Bitcoin: Getting to the Moon 101

Easter weekend.  Family reunions, liturgical services, fasting for some, feasting for others, a time for renewal, time to dispel some crypto myths!

Everyone talks about “going to the moon” in crypto but few if any really knows what that means.  Cypherpunks care about privacy and censorship resistance, libertarians care about political ideology and businesses care about making money. But how many of them actually think through how to get there?

I don’t mean in a metaphoric sense, I mean pragmatically. What is the adoption roadmap? What do we mean by ‘moon’? Price?  Resistance to government usurpation? Censorship resistance? Self sustaining system without any oversight?

True, most people who say “To the moon!” are just pumpers or speculators trying to incite a windfall profit from the penny stock altcoin that they purchased for the express purpose of dumping it for a profit on unsuspecting suckers.  But let’s consider a moment the goal of Bitcoin –becoming a widely accepted alternate money to fiat currencies– how does Bitcoin get to there from where it is today?  What challenges and obstacles must it overcome?  What different stages of development and growth must it evolve through?

I’ll start with the presupposition: Getting ‘to the moon’ means establishing Bitcoin as a permanent irreversible alternative to fiat currencies, available to anyone on planet earth with an internet connection, who wishes to use it, regardless of their political environment.

To the Moon, via the Bitcoin Rocket

Let’s examine the path to the moon by way of an analogy.  Yes, I know that analogies are dumb.  Well, most of them are.  They are dumb because most people use them incorrectly to ‘prove’ a point.  For one, analogies don’t prove anything.  Just because you come up with some way of rationalizing something to yourself in your mind, doesn’t mean that you have uncovered some sort of objective proof that shows that you are correct.  More often than not, analogies are just generalization fallacies wrapped up in a catchy phrase.  But anyway, here we go.

You have all heard of the saying that upgrading Bitcoin is like replacing the engine of a car while it is speeding down the highway.    Well, I like to think of Bitcoin as being a rocket ship. 3542608_orig A Saturn V rocket, if you will, built and designed to reach the Moon.  Getting to the Moon, like real life rocketry, must be done in stages.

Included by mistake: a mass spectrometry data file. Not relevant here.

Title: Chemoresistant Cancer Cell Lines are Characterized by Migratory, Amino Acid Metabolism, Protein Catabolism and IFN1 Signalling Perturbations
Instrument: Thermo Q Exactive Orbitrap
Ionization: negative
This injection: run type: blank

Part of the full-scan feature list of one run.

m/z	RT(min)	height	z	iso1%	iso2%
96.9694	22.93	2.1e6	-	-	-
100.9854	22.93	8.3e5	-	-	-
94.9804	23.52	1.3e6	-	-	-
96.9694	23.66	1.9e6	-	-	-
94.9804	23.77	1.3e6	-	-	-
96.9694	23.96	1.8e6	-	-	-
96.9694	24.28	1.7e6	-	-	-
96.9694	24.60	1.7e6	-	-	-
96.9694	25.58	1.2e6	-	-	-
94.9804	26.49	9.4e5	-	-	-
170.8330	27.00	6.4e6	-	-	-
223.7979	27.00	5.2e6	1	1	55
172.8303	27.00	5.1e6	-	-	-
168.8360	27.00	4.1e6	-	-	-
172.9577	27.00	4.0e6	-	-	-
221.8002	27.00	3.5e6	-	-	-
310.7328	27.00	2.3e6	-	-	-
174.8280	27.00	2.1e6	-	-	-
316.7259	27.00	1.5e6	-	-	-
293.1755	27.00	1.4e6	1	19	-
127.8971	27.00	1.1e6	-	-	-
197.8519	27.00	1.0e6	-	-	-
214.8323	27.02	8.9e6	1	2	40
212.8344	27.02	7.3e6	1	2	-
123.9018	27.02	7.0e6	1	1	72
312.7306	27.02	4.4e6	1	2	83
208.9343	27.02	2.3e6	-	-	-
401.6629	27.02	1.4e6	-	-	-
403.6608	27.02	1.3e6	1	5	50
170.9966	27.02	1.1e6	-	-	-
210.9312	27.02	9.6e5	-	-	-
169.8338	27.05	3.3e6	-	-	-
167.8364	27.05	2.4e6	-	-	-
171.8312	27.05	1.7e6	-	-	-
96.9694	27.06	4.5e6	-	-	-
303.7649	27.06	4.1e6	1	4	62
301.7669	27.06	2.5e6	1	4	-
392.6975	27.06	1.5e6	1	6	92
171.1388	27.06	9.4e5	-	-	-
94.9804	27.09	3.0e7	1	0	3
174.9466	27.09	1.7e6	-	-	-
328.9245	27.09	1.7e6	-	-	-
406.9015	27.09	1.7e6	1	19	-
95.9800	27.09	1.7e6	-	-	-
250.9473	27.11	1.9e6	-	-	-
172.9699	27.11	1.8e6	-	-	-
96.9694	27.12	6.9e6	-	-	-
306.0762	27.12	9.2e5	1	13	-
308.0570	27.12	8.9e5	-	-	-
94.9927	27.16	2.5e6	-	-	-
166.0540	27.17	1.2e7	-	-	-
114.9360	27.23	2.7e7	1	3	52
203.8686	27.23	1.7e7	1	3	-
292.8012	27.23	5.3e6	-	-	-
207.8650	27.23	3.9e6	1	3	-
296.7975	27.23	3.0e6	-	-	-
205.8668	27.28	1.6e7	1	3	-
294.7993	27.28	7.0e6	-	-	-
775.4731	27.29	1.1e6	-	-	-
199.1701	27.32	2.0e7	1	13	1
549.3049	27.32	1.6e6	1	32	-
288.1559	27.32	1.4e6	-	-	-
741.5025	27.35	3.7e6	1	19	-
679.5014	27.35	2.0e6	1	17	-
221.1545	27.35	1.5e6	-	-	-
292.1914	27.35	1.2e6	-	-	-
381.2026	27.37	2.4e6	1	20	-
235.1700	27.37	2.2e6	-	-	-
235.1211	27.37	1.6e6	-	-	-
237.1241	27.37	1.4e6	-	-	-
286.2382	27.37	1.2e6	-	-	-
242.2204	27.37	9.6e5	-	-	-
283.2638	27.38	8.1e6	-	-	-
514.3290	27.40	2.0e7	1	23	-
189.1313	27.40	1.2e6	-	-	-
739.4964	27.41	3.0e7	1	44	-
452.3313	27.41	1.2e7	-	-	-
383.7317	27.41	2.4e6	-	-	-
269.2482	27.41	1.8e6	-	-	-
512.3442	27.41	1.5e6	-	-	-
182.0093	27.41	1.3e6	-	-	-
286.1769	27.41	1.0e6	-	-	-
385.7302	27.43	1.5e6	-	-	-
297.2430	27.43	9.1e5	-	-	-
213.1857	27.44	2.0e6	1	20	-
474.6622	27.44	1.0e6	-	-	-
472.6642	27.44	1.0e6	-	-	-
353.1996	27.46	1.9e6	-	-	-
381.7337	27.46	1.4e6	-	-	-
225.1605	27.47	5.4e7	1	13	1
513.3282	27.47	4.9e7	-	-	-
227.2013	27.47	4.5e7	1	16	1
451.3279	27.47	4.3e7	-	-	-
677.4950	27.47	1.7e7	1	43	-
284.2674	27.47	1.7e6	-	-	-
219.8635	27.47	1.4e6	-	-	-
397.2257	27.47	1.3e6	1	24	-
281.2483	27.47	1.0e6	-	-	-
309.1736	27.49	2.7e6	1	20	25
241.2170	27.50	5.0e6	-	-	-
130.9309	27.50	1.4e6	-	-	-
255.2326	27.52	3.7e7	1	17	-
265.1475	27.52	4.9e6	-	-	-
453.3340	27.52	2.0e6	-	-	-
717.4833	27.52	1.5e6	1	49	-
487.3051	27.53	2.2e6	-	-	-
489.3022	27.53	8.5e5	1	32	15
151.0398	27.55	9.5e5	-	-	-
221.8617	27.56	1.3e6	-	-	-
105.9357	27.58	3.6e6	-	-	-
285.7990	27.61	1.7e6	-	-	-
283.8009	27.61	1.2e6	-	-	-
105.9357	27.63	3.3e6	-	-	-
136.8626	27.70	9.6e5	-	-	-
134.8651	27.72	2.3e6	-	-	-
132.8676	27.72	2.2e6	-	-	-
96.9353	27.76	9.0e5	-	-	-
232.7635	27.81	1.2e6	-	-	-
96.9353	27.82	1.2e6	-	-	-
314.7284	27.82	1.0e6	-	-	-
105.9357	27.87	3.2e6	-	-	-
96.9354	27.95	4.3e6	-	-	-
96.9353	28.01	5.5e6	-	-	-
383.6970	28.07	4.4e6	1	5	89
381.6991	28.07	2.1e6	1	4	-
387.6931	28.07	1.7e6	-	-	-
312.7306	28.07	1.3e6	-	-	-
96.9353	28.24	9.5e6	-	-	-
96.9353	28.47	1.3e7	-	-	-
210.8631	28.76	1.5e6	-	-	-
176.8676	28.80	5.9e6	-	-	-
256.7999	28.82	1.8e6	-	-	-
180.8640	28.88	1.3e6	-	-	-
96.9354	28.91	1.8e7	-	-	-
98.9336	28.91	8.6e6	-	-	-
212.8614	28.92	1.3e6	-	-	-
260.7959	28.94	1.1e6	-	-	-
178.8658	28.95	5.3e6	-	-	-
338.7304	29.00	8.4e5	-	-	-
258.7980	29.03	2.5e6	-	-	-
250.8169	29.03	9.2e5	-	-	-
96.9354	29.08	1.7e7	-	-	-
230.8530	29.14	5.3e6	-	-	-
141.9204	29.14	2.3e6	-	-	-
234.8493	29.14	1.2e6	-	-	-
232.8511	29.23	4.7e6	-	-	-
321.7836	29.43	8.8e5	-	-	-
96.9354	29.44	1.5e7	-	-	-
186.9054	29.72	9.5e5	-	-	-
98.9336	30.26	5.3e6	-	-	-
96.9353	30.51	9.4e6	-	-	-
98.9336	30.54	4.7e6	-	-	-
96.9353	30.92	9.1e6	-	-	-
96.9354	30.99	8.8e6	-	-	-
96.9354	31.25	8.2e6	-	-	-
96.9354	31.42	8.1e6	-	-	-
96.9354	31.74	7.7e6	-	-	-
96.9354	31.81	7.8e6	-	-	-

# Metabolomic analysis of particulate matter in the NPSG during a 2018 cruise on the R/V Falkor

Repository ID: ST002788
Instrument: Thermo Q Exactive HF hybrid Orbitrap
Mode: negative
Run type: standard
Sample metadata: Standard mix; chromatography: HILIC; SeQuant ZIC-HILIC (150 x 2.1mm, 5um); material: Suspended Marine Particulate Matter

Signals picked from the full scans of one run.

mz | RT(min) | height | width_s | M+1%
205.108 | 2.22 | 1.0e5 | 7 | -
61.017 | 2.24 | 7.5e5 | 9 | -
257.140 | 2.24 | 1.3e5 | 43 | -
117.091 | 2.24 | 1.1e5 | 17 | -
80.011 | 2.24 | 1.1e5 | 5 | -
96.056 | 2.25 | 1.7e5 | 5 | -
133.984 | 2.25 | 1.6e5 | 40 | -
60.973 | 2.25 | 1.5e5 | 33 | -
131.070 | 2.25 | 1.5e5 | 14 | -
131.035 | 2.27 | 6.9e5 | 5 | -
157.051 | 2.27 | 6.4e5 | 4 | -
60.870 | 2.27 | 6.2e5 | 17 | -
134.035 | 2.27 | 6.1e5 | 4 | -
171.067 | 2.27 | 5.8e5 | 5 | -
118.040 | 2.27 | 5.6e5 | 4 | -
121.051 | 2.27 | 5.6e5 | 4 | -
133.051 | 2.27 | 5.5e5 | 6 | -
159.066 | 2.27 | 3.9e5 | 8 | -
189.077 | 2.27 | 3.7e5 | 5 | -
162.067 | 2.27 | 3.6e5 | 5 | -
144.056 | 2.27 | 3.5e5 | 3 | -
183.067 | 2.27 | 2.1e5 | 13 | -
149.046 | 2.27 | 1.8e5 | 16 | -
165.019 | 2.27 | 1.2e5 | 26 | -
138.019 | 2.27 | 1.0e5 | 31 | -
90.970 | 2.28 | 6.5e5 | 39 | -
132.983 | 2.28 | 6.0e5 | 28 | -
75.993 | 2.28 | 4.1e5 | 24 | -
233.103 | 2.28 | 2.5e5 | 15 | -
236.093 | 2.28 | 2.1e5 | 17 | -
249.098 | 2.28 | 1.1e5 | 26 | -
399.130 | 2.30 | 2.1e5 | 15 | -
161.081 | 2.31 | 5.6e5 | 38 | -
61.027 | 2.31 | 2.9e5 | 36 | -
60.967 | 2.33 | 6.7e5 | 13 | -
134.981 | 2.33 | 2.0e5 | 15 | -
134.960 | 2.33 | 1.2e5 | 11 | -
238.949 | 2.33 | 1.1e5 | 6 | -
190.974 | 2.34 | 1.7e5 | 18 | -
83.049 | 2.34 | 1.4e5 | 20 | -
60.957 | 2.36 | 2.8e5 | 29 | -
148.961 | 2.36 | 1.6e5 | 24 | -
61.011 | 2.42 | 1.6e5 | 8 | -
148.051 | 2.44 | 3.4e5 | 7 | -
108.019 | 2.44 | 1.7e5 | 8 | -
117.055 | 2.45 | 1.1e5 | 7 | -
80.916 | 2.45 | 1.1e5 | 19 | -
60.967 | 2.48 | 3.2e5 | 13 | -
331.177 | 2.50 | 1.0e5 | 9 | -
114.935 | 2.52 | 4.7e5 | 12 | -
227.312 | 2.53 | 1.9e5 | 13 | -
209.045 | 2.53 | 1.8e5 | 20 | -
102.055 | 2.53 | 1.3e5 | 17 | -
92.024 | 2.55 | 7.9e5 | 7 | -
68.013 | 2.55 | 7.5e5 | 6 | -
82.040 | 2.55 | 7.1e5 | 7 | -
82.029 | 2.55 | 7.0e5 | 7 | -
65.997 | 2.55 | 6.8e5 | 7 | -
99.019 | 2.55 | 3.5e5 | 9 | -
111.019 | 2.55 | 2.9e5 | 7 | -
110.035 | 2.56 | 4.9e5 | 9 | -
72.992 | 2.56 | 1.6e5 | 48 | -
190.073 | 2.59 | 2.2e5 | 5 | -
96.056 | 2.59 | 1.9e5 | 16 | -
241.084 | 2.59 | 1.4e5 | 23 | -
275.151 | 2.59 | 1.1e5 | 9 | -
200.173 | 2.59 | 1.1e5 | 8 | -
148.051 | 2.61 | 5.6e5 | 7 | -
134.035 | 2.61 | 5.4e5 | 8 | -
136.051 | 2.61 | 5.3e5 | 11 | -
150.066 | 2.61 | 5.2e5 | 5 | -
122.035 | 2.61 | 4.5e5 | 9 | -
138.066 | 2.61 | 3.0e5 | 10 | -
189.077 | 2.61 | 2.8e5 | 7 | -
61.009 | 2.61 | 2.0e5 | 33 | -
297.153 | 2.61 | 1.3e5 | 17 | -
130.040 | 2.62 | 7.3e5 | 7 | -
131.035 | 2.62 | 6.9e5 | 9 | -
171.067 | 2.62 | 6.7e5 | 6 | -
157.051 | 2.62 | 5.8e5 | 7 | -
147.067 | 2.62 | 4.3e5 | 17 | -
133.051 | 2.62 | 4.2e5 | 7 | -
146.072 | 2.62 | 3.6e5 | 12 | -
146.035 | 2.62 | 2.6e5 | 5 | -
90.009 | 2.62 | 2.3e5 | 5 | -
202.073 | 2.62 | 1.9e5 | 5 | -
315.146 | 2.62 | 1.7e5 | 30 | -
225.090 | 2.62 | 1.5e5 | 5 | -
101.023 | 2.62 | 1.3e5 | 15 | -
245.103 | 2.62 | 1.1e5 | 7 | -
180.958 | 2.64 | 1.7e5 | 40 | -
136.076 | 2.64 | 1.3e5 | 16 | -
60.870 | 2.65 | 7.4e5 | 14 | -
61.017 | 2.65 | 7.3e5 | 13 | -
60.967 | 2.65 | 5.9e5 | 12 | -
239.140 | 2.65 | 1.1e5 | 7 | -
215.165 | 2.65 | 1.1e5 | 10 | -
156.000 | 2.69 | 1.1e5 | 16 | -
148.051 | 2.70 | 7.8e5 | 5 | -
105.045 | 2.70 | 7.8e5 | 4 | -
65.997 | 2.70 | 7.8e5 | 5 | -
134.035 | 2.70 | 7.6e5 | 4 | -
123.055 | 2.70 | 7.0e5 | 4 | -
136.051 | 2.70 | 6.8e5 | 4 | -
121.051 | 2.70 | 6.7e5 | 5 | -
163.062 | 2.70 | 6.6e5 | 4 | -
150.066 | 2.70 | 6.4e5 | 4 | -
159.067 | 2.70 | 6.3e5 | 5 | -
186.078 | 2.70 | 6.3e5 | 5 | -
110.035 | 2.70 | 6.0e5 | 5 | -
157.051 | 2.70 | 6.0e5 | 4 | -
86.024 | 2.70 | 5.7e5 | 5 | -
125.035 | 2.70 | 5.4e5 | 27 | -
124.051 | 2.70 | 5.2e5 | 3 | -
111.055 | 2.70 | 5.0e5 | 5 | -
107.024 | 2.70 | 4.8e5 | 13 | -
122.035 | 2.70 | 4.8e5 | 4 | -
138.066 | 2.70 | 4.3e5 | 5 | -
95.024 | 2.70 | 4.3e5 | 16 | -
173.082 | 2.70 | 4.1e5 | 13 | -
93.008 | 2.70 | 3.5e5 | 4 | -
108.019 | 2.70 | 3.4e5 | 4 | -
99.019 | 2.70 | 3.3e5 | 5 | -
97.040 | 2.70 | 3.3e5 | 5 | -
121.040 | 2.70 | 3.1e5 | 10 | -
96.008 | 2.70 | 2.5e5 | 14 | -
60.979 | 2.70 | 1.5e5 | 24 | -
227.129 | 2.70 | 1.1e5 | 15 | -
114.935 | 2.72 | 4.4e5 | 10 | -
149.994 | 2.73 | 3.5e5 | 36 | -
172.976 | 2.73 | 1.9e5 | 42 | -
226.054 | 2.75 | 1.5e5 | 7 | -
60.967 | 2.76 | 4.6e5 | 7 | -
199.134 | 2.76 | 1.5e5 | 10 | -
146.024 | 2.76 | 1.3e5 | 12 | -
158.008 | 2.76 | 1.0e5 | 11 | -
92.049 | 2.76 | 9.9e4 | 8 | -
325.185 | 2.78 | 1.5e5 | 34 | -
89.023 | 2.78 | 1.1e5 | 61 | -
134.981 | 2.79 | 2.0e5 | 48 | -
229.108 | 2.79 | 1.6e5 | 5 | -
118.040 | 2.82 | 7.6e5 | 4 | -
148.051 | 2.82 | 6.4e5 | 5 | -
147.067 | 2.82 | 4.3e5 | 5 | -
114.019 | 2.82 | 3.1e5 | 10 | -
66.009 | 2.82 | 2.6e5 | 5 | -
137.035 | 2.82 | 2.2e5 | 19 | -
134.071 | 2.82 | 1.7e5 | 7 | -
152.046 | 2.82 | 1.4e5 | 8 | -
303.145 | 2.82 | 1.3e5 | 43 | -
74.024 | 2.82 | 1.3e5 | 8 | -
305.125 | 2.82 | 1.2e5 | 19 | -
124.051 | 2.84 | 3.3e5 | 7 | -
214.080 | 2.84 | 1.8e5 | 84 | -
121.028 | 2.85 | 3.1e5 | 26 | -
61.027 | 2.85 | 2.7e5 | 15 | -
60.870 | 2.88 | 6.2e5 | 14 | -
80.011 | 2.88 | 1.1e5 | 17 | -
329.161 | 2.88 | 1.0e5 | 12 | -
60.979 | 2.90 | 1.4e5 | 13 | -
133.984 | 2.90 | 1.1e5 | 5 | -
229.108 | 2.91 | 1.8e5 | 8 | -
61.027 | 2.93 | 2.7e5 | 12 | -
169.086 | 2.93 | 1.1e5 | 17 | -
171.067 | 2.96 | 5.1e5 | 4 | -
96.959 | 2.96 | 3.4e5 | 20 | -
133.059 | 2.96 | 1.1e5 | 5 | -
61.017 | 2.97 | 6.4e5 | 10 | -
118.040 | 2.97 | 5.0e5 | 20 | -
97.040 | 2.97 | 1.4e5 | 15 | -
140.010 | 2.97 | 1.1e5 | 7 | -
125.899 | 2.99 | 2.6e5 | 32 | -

Stages to the moon, listed with its primary driver:

  1. First, the rocket is build by the crypto-geeks, cypherpunks and the engineers
  2. Libertarians and anarchists ideologists act as the ignition and the fuel to take the rocket off the launchpad and into the troposphere
  3. Speculators and pumpers push it up into the stratosphere
  4. Businesses and capital investments act as second stage boosters which take the rocket into the mesosphere
  5. +1m user adoption brings the rocket into unstable low earth orbit (current state of Bitcoin)
  6. Greater adoption (a developing countries worth of GDP) brings it into medium earth orbit
  7. Mass adoption (a G20 countries GDP) breaks it out of high earth orbit and safety coasting towards to Moon

The big misconception is about what level the network needs to be in order to reach stable earth orbit (i.e. self sustainable).  Some people who say that we can afford to wait for more businesses to develop before increasing network capacity.  They say that a fee market is necessary because users need to pay more for the decentralization that they have up until now been getting for free.  That essentially means consciously limiting the network users to those who are currently underserved, and NEED to use Bitcoin because it would be illegal to do what they are doing with fiat currencies.  Yes, a fee market means that Bitcoins biggest users will be drug dealers, pirates, ransomware hackers, pedophiles and terrorists.  (of those, only ransomware hackers and drug dealers have come to use Bitcoin so far).  But keeping Bitcoin exclusive to those can afford to pay for decentralization is reducing its potential user base.  And that is as folly as shutting off the rocket engines halfway through its ascent — the rocket comes crashing back to earth.

Notice that I listed the final three stages to the moon all depend on user adoption.  New users become the primary source of fuel for this rocket soon after the stratosphere is reached.  It is users that will put Bitcoin into stable orbit (beyond reproach of the earth’s gravity).  It is not scalable technology, it is not business use cases, it is not speculators.  This is because the only thing that can ensure that the network is beyond the far reach of governments is mass adoption.  As long as the government controls the guns, then the only thing they are afraid of is mass revolution, and negative public sentiment which affects votes (in democracies anyway).

Decentralization isn’t a goal, it is a means to an end